When it comes to the Winnipeg Jets' goaltending situation, it isn't hard to find people clamoring for rookie Michael Hutchinson to be named the unquestioned No. 1 ahead of incumbent Ondrej Pavelec.
Even a casual glance at their numbers this season shows why: Hutchinson has more wins (15-7-3) than Pavelec (13-11-7) in eight fewer starts, and even though a three-game skid after the All-Star break stopped Hutchinson from leading the NHL in save percentage, he has a distinct edge over Pavelec (.925 to .911).
That may lead to an increased workload for Hutchinson down the stretch as the Jets try to secure their first Stanley Cup Playoff berth since moving back to Winnipeg. But Hutchinson's recent blip starting three straight games for the second time this season isn't the only reason the Jets are happy to have options in goal.
In addition to easing Hutchinson into any expanded role without sacrificing important goalie-specific development time, the split allows Pavelec to continue modernizing and modifying a technical approach that seemed neglected during his first four NHL seasons with the Atlanta Thrashers.
"The beauty of what we have is the opportunity to balance the two goalies," Jets goaltending coach Wade Flaherty told NHL.com. "It gives me time to work with [Pavelec]. We never had the opportunity to do this in-season before because he was playing 65 games a year."
Flaherty wasn't about to break down his goalies' games in public, but he didn't have to.
It doesn't take a doctorate in puck-stopping to see the need to change parts of Pavelec's game. That's amplified when you contrast his play to Hutchinson's.
Forget the numbers; just look at how they move on the ice and where they end up if you want to really see the difference between the two.
Hutchinson plays a more contained game, staying mostly within, or at his most aggressive, on the edge of his crease. That gives him more time to use impressive on-ice vision to read plays and less distance to cover to beat lateral passes and recover from rebounds.
Pavelec has long been known for a more aggressive positional game, often with plenty of white ice between the back of his skates and the edge of his crease. But talk to goaltending coaches around the NHL and they've noticed that gap closing over the past two seasons.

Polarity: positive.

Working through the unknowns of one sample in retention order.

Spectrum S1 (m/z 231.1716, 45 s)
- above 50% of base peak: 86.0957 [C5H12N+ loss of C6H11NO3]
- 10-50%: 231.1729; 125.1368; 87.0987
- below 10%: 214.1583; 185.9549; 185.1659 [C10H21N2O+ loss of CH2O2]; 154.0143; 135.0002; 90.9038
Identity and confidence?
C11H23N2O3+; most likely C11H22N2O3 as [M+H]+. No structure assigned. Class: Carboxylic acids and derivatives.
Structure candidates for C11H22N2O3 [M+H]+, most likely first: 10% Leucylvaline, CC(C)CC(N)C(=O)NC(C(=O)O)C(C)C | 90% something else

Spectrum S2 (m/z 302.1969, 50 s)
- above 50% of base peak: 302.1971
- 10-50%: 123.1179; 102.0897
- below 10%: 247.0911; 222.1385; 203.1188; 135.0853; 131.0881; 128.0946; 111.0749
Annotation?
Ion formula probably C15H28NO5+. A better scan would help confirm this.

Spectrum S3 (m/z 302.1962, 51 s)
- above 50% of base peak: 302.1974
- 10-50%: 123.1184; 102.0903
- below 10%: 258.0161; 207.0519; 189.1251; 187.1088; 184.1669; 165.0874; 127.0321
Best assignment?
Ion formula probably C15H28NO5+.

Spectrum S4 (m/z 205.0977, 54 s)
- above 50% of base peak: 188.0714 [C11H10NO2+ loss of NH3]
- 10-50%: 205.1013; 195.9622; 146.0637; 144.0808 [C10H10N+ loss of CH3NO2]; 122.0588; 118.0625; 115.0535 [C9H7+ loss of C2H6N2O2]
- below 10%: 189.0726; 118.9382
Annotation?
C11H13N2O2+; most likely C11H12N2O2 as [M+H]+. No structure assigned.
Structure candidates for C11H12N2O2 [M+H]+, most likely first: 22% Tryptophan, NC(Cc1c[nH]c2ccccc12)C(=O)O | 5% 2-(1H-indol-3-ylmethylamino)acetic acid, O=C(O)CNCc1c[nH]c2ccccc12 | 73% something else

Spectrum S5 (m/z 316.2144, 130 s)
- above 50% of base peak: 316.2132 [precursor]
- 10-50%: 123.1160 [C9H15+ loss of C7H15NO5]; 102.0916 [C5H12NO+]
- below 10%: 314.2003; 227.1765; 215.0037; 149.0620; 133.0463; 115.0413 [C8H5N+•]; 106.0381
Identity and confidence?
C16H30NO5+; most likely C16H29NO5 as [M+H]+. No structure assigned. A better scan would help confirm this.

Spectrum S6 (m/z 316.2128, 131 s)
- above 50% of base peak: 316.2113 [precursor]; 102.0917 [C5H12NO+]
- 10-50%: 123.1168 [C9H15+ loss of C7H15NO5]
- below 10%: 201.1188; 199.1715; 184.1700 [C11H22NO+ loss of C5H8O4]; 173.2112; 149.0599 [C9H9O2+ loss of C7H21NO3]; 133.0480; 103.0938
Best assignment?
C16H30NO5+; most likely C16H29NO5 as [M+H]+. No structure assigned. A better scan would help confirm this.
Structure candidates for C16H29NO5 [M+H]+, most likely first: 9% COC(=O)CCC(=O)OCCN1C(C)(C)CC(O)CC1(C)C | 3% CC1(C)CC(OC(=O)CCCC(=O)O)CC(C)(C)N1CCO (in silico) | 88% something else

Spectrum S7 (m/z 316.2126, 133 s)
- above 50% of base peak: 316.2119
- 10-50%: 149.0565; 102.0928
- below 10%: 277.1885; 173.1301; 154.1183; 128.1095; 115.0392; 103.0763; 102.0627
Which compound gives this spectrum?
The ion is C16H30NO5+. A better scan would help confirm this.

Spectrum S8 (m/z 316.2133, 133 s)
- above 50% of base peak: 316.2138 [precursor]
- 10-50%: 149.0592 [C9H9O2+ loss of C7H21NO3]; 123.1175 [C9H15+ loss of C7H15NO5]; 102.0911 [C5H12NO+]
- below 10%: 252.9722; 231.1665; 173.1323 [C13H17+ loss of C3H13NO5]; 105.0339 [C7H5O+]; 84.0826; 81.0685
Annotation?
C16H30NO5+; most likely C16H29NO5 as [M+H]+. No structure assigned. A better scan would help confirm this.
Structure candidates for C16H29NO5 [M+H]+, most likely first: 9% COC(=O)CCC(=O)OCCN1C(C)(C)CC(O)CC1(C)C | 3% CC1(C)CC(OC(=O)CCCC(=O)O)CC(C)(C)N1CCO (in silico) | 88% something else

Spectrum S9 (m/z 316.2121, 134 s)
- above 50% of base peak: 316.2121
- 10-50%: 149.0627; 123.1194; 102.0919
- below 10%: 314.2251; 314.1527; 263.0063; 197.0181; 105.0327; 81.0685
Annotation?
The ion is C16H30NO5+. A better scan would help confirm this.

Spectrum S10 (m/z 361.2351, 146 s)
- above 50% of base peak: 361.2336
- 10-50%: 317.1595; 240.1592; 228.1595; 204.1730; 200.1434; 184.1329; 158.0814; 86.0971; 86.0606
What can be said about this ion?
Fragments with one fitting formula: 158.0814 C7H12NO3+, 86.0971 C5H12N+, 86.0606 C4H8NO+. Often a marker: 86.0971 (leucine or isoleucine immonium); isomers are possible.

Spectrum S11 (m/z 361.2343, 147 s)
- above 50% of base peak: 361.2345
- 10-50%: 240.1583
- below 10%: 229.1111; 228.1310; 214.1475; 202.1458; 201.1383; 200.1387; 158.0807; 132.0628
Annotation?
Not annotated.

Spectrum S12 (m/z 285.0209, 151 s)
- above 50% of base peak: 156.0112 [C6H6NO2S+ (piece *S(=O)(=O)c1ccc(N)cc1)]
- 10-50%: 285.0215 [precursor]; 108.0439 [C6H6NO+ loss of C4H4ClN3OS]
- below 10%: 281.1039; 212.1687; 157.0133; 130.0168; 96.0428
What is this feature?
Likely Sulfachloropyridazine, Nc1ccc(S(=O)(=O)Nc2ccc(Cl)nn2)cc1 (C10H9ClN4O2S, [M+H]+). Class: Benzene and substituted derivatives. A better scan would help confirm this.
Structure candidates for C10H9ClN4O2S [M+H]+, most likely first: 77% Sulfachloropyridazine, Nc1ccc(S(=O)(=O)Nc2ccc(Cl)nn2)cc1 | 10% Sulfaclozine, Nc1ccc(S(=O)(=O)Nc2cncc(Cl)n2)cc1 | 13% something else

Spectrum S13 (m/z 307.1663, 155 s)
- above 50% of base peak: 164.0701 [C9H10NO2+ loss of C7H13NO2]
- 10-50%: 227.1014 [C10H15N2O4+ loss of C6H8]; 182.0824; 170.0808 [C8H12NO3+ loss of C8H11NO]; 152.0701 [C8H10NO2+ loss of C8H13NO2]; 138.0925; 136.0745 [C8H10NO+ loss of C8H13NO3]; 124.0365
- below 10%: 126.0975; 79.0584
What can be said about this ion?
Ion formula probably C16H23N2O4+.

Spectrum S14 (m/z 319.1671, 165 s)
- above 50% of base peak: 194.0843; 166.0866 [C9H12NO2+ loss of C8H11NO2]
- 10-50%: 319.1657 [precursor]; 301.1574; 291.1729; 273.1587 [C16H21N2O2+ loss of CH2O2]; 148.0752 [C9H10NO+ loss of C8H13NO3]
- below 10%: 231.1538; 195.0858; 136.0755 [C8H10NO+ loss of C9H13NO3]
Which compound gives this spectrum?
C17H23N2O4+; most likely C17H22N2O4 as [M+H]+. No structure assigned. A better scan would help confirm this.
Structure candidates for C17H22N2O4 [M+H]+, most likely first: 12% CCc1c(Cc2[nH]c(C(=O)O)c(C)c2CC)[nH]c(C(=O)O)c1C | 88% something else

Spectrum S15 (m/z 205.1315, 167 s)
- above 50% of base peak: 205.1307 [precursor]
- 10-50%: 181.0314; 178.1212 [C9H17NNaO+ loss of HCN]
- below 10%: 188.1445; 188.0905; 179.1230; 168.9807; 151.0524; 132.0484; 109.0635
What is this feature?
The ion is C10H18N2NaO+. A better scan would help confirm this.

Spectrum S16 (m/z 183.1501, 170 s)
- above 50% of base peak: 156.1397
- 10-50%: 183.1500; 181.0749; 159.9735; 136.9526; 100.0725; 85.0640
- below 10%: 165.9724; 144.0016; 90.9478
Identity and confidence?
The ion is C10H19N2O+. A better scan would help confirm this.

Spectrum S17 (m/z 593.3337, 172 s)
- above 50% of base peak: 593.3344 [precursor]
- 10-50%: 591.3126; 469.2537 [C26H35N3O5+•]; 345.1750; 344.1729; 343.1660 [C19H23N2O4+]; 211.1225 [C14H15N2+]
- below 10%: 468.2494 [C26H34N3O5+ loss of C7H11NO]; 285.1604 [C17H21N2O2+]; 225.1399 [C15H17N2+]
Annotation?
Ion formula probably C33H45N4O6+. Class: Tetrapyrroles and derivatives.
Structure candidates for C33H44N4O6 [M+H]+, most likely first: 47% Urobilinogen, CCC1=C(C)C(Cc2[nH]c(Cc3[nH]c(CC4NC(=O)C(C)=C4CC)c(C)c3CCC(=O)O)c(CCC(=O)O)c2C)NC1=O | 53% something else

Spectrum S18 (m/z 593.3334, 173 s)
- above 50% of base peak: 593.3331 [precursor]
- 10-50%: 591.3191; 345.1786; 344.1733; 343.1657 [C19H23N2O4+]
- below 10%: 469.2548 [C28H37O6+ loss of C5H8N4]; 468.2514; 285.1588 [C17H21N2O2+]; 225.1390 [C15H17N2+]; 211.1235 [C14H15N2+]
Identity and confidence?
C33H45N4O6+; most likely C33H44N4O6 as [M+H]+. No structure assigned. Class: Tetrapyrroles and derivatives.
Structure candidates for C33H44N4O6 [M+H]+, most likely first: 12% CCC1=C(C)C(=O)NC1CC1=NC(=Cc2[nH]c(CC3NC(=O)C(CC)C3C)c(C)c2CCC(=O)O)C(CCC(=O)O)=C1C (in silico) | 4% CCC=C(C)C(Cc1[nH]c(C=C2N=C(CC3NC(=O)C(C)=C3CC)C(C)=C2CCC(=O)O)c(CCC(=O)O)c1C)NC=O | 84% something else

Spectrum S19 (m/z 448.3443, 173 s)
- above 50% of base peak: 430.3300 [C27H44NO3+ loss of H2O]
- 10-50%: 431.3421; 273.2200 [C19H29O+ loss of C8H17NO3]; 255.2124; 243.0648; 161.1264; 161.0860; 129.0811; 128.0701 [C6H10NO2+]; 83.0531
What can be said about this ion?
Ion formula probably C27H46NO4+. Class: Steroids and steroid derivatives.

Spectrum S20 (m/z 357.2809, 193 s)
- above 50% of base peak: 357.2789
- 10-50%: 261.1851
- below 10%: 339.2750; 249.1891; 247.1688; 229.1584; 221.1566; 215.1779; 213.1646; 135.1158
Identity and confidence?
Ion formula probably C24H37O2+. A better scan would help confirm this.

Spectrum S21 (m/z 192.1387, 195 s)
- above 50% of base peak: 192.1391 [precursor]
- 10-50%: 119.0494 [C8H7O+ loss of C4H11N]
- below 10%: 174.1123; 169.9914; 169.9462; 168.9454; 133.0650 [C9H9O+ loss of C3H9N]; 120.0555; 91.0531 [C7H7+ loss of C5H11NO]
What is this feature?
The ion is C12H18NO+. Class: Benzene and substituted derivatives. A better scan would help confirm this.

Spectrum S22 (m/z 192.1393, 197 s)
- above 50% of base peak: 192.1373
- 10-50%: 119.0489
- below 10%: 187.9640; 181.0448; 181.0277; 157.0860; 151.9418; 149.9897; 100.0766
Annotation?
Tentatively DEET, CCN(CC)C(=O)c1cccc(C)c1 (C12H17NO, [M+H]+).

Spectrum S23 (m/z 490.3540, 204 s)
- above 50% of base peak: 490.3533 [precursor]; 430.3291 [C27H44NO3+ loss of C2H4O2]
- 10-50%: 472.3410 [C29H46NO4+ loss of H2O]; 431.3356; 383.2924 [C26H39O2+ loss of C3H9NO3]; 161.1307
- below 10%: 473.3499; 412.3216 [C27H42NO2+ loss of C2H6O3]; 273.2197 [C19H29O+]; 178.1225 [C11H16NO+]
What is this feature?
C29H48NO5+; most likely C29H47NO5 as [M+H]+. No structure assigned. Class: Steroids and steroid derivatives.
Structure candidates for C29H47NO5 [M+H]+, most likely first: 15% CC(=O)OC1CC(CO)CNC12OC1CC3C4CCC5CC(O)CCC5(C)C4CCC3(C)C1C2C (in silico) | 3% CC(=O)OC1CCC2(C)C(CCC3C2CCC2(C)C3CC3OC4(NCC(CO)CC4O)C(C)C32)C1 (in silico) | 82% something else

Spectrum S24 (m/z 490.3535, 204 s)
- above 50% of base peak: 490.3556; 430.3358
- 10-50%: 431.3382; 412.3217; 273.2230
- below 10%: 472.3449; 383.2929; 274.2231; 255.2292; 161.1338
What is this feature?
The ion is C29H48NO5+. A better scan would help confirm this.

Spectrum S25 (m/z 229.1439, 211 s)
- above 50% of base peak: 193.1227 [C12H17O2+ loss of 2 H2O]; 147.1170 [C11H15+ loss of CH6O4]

Goalie - WPG
GAA: 2.18 | SVP: .925
It is part of a plan to add structure to Pavelec's game after relying too often on athleticism early in his career. The payoff for an improved technical approach should be more consistency, but it won't happen overnight, especially after being left to figure it out himself for years.
"This has given us time to work on the fundamentals of the changes," Flaherty said. "It's all about muscle memory and repetition, but it does not work if you do it one day and then he plays four or five games."
The ongoing work goes beyond where Pavelec plays relative to his crease, and includes adding the reverse-VH to his post-integration options. But if there's an easy-to-spot example of old versus new, it's Pavelec's post-save recoveries and use of the pop-up technique.
After making a save, Pavelec liked to pop back up to both skates at the same time and then move laterally toward the rebound. It's an athletic movement that requires a lot of strength, but it's also inefficient relative to modern proper-leg recovery practices.
Most of today's goalies get up from the butterfly with the leg opposite the direction they need to move, which allows them to start that movement, and the hip rotation required to do it properly and powerfully, as they get back up, or they make that lateral movement sliding from their knees.
Breaking that habit takes time, and like getting too far out from his crease, there are times Pavelec will do it in a game. But there is increasing self-awareness when he does.
"He identifies it and reels himself in and almost resets now within a game," Flaherty said. "Usually takes video time to get to, 'OK, now I see it,' but he picks it up on his own now, and that is a big step."
There are more steps to take, and some gaps between Pavelec and Hutchinson may never close. That is especially true of Hutchinson's wider butterfly flexibility, which allows him to flare his skates farther out when he is down on the ice.
Goalie - WPG
GAA: 2.54 | SVP: .911
A wider butterfly not only provides better down-low coverage, but it makes it easier (and therefore faster) to grab an edge with his skate on the post-save recovery pushes from side to side. With Pavalec's skates more behind him in a narrower butterfly, he has to lift his knee higher and pull that skate out from behind him before establishing the same edge.
The added hip flexibility allows Hutchinson to seal his posts in the reverse-VH while holding his skate against the iron, whereas Pavelec has to place his skate inside the post and the shin of his pad against it to get a seal, giving him less power pushing off.
Despite some of those physical disadvantages, expect Pavelec to keep pushing to catch up technically. He bought into the changes and spent extra weeks in the summer working to make them more instinctive. Given Pavelec was able to make the NHL with so little structure in his game, the potential upside if he can add it to the athleticism he relied on remains high.
In the meantime, Pavelec's presence allows Hutchinson to keep his technical game sharp. After being pulled from that third straight start coming out of the All-Star break, Hutchinson was on the ice with Flaherty for half an hour the next morning while Pavelec prepared to start the second half of back-to-back games with travel in between.
"That's the issue of one goalie playing night after night after night is, when do you have time to do the fundamental drills or work on the technical side because you are working on rest?" Flaherty said.
It's not an issue the Jets have to worry about right now.